Vernal Convergence

Sharp readers will note the cover has a very Louis Sullivan flavor. Indeed, we purposefully chose one of the wonderful frieze panels from the master of Organic architecture as the basis of an illustration to represent another inspired design phenomenon: green building and the LEED movement. As demonstrated in the re-created panel from the since-demolished Garrick Theater in Chicago, Sullivan ...

10/01/2002


Sharp readers will note the cover has a very Louis Sullivan flavor. Indeed, we purposefully chose one of the wonderful frieze panels from the master of Organic architecture as the basis of an illusJim Crockett, CSE editor-in-chief
tration to represent another inspired design phenomenon: green building and the LEED movement.

As demonstrated in the re-created panel from the since-demolished Garrick Theater in Chicago, Sullivan was renown for the detail of ornamentation in his building components, many of which included intricate floral and vegetable patterns echoing nature herself. In our homage to this organic design philosophy, we've emblazened the frieze with the tri-oak leaf insignia of the U.S. Green Building Council's Leadership in Energy and Environmental Design program—who's efforts in promoting green design, I believe, Sullivan would champion today.

Next month will prove a more objective barometer, as many disciples of sustainable design will trek to the capital of the Lone Star state for the inaugural Green Building Conference and Expo, organized by the USGBC. And in recognition of this event, we've dedicated this issue to the subject of green design. In fact, our cover story ("Verdant Horizon," p. 30) polls our readership on this issue and the impact the LEED program is having on the industry. We also feature a piece by a member of USGBC's steering committee, who invokes another architectural term—Post-Modernism—in calling for engineers and architects alike to really change their thinking when it comes to designing buildings ("Post-Modern Engineering," p. 36).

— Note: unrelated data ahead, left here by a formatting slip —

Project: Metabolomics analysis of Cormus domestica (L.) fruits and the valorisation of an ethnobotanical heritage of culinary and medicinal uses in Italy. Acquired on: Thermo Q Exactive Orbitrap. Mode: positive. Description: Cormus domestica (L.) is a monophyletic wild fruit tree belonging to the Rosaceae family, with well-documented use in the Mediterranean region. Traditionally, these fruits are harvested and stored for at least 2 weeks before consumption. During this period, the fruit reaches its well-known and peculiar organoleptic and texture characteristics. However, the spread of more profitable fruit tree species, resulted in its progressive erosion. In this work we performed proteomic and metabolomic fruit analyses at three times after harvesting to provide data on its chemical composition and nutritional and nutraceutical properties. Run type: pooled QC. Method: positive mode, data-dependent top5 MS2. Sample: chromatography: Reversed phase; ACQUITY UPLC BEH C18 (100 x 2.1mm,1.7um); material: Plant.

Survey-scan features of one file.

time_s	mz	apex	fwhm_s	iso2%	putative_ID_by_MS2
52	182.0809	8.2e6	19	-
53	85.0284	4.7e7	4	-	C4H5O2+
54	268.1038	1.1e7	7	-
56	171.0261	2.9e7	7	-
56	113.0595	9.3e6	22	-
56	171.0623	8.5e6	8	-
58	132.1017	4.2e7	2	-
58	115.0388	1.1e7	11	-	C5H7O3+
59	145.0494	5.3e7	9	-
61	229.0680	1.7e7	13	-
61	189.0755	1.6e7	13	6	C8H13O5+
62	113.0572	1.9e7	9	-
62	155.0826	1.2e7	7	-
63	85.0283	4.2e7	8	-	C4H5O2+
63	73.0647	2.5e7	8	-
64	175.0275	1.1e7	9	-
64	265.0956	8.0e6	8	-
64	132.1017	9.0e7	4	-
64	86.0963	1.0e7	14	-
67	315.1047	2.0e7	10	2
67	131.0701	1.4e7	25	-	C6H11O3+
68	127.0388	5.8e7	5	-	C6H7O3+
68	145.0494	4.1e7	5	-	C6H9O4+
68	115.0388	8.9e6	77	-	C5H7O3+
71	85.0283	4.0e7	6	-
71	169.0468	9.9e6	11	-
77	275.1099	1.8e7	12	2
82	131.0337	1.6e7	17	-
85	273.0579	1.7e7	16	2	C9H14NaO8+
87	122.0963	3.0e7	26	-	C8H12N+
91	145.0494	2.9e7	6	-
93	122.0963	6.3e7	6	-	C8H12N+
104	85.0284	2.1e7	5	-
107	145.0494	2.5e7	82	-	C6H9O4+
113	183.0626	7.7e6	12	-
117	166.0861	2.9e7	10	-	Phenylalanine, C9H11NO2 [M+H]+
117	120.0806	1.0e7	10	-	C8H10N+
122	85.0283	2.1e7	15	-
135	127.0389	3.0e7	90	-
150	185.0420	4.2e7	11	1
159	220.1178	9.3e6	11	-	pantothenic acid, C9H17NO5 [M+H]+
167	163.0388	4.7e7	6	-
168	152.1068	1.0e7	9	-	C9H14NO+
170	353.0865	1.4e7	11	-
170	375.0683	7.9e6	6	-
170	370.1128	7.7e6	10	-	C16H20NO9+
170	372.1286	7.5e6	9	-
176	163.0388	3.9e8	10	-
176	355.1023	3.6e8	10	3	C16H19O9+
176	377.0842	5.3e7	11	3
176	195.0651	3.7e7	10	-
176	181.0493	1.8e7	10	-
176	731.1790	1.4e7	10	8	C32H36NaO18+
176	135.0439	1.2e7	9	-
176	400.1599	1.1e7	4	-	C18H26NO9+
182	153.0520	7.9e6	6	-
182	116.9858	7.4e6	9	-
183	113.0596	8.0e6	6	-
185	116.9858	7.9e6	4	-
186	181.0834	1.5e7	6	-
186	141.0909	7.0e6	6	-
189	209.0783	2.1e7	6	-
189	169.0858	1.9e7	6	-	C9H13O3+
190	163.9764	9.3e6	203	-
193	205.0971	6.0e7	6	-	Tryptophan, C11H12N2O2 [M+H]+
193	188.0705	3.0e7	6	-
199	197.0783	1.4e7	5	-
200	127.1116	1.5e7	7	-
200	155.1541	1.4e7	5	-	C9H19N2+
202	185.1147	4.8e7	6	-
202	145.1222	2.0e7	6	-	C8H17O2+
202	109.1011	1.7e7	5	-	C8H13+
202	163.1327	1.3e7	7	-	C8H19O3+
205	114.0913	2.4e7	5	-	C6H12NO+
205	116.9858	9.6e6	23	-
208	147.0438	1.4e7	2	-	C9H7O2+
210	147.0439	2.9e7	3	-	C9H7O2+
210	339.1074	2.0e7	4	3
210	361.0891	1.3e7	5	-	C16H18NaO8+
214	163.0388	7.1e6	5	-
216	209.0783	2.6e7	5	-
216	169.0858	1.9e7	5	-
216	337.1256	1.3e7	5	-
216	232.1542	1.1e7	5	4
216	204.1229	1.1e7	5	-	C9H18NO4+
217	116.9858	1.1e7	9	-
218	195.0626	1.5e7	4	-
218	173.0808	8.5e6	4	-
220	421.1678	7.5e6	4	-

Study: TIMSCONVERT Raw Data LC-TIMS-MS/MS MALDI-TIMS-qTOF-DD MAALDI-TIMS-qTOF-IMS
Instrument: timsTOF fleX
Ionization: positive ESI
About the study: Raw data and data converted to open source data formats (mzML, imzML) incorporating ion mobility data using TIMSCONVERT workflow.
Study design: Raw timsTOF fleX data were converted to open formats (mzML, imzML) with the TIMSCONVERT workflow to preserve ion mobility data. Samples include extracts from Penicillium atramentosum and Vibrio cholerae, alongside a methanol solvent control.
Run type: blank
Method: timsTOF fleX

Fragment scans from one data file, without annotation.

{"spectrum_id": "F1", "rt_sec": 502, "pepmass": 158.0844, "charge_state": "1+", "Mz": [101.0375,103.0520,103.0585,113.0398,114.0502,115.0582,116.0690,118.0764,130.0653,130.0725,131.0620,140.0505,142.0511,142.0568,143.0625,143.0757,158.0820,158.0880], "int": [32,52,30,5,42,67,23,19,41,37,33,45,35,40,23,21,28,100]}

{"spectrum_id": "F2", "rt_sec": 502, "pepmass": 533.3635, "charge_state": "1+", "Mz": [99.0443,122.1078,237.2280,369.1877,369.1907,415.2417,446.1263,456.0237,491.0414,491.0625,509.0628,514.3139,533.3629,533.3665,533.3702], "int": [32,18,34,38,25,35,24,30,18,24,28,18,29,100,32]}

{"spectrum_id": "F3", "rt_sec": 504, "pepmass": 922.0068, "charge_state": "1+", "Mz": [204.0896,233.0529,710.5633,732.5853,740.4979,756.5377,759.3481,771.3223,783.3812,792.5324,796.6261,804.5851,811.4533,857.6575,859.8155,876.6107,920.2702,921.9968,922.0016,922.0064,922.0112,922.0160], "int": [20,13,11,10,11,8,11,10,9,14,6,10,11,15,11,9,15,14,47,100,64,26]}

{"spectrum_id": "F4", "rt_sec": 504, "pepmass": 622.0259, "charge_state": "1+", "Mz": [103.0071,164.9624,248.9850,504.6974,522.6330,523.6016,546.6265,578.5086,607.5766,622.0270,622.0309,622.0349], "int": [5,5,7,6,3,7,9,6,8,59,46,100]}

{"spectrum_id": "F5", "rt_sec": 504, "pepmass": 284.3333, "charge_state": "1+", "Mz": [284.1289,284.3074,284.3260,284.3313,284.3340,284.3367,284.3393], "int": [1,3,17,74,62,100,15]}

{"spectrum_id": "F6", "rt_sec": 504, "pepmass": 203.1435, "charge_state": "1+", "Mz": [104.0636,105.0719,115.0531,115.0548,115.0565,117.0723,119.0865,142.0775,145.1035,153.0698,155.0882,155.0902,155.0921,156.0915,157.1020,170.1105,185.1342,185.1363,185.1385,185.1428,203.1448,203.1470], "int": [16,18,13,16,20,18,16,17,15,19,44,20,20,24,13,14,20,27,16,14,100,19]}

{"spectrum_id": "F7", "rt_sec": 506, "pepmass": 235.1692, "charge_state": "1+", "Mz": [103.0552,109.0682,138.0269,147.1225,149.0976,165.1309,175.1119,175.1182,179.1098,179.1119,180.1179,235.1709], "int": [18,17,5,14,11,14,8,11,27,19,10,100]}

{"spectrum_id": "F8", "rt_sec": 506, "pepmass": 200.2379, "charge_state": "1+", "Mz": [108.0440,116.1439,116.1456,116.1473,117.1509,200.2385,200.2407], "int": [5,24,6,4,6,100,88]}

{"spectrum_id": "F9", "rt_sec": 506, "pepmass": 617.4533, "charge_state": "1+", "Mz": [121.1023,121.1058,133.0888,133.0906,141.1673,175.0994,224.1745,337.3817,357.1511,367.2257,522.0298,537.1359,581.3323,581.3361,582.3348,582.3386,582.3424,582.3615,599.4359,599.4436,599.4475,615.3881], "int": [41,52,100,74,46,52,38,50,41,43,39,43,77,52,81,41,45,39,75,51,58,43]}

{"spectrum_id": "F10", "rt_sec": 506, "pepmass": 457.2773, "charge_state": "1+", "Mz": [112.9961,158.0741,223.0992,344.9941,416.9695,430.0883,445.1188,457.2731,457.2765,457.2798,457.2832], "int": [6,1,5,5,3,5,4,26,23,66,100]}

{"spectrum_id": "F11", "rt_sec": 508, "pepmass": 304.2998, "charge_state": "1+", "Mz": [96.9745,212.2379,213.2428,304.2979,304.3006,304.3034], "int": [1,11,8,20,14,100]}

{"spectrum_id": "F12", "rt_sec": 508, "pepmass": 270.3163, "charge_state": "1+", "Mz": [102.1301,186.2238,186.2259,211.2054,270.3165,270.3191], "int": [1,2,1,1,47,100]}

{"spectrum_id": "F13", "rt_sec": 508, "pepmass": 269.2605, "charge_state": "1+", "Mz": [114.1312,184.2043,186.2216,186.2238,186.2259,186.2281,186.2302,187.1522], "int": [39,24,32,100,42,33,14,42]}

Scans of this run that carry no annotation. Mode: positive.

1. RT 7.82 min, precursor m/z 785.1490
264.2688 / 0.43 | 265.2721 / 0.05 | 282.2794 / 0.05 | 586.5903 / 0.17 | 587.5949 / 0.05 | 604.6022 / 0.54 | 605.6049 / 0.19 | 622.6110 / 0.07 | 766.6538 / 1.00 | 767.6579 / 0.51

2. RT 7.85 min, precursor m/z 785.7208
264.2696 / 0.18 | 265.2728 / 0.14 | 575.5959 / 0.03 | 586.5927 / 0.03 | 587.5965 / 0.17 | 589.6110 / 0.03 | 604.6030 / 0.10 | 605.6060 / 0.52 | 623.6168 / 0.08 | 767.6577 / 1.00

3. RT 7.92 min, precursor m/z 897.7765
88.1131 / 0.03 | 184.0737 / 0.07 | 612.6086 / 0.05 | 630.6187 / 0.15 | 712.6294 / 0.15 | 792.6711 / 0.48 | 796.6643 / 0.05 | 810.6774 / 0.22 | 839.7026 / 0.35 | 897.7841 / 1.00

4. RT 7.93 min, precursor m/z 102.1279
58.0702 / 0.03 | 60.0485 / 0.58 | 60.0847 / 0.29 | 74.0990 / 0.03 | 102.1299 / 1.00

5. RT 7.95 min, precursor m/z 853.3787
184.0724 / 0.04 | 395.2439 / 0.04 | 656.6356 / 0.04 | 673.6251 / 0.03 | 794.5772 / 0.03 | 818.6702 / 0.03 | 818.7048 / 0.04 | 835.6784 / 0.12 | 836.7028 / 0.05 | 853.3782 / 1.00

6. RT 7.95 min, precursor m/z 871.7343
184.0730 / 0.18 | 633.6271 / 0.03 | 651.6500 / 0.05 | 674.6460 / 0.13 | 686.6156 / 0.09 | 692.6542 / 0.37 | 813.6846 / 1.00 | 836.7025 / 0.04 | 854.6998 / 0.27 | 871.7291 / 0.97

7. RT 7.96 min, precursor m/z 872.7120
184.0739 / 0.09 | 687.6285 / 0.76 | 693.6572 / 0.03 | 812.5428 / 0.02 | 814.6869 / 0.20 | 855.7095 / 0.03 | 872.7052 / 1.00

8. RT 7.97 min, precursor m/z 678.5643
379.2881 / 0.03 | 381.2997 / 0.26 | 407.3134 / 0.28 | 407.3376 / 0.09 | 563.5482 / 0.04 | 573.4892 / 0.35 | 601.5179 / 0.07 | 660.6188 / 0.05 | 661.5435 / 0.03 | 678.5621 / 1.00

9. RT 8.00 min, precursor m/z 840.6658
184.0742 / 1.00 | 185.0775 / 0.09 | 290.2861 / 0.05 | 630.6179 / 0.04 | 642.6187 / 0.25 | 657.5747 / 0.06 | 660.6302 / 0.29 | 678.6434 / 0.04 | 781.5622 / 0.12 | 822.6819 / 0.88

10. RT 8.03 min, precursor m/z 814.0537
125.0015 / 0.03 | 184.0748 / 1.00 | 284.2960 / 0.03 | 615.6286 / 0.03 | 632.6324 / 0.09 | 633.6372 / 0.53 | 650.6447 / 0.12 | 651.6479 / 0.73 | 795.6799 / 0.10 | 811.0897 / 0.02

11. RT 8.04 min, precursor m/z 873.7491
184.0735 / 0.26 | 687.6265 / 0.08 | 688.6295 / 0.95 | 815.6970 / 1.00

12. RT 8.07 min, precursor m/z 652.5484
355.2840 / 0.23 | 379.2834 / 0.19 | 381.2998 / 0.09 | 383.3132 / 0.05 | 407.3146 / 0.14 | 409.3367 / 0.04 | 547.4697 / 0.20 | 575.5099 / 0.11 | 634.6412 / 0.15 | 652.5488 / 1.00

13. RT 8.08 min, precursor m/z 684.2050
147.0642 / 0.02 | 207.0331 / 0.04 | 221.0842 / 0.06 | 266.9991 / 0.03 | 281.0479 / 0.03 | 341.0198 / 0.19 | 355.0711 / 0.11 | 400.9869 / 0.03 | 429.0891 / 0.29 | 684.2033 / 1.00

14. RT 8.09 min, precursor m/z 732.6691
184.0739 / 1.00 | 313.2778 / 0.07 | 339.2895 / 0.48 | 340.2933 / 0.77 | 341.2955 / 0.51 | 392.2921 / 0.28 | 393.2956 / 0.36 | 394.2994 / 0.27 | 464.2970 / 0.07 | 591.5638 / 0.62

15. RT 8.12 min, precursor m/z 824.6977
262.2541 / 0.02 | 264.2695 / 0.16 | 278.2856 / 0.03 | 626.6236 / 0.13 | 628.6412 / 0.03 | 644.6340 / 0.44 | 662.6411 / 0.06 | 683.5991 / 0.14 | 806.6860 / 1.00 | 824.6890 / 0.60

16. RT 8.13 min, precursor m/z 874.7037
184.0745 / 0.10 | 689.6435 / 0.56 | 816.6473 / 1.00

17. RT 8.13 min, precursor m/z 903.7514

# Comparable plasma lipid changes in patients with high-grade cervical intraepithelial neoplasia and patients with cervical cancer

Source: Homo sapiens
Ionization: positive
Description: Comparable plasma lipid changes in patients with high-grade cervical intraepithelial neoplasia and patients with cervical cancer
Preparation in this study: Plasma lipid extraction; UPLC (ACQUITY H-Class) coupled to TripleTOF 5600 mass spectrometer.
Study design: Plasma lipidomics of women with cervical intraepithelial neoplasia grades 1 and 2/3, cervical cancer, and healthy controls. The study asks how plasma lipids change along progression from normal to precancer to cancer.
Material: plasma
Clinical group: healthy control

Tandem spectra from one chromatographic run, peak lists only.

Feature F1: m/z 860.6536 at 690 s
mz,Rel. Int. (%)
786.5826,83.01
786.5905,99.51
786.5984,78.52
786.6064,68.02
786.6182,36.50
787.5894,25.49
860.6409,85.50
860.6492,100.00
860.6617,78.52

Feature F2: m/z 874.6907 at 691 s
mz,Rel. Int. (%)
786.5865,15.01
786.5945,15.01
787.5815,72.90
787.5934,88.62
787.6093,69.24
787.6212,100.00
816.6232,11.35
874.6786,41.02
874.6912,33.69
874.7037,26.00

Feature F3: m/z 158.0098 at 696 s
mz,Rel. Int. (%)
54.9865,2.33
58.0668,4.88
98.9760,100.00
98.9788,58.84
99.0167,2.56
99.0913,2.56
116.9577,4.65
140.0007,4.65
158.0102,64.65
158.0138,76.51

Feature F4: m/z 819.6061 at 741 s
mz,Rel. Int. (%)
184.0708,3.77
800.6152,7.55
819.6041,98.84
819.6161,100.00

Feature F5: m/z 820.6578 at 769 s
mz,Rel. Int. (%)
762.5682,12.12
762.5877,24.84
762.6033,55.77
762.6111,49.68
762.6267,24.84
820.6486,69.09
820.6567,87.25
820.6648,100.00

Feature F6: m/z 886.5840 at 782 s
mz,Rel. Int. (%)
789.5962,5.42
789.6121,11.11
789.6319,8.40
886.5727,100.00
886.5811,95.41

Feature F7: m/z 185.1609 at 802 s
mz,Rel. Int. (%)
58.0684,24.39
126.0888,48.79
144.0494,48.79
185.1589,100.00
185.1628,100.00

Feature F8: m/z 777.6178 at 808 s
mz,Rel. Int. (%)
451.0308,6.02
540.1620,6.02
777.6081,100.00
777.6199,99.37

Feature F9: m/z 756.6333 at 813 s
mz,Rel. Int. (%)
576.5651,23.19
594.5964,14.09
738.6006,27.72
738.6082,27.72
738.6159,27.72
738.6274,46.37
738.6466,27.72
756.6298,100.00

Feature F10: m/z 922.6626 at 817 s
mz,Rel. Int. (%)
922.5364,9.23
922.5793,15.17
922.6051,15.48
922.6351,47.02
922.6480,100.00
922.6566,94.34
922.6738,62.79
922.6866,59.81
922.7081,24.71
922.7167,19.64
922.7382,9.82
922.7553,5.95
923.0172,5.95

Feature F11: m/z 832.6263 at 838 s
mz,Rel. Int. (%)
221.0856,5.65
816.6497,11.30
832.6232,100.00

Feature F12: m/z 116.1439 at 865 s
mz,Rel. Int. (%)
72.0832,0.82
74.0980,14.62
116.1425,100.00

Jetting to the West Coast, we also explore how sustainable principles fit hand-in-glove with restoration, in this case, Pier 1, a turn-of-the-(19th)-century warehouse ("Rising from the Depths," p. 42). Finally, we examine the less sexy side of sustainable design—particularly energy efficiency—in this instance, an emergency retrofit of a cash-strapped school district's boiler facilities ("Need a Boiler Fix? It's Elementary," p. 51).

Not so coincidentally, plumbing is an undercurrent through the issue, notably in the Pier 1 and the boiler retrofit project stories, the latter of which includes a peek at the products that will be displayed at the Engineering Plumbing Exhibit, which will be conducted by the American Society of Plumbing Engineers, also in Texas later this month. But plumbing, specifically water conservation efforts, is a big part of the LEED program. I look forward to both shows and what I may learn and see there. But upon my return, I mostly hope to confirm the truth of words proclaimed on our cover: may the dedication of the design community to sustainability be cast in iron.

P.S. Last month, the magazine said adieu to two staffers moving on to new ventures. This month, I'm happy to report two fine additions: Gina Moore , who joins the staff as production/web editor; and Terry Ntovas , who joins us as our new art director. Both have a keen sense of graphic design and have already had an impact on the magazine's appearance. Join me in welcoming them aboard.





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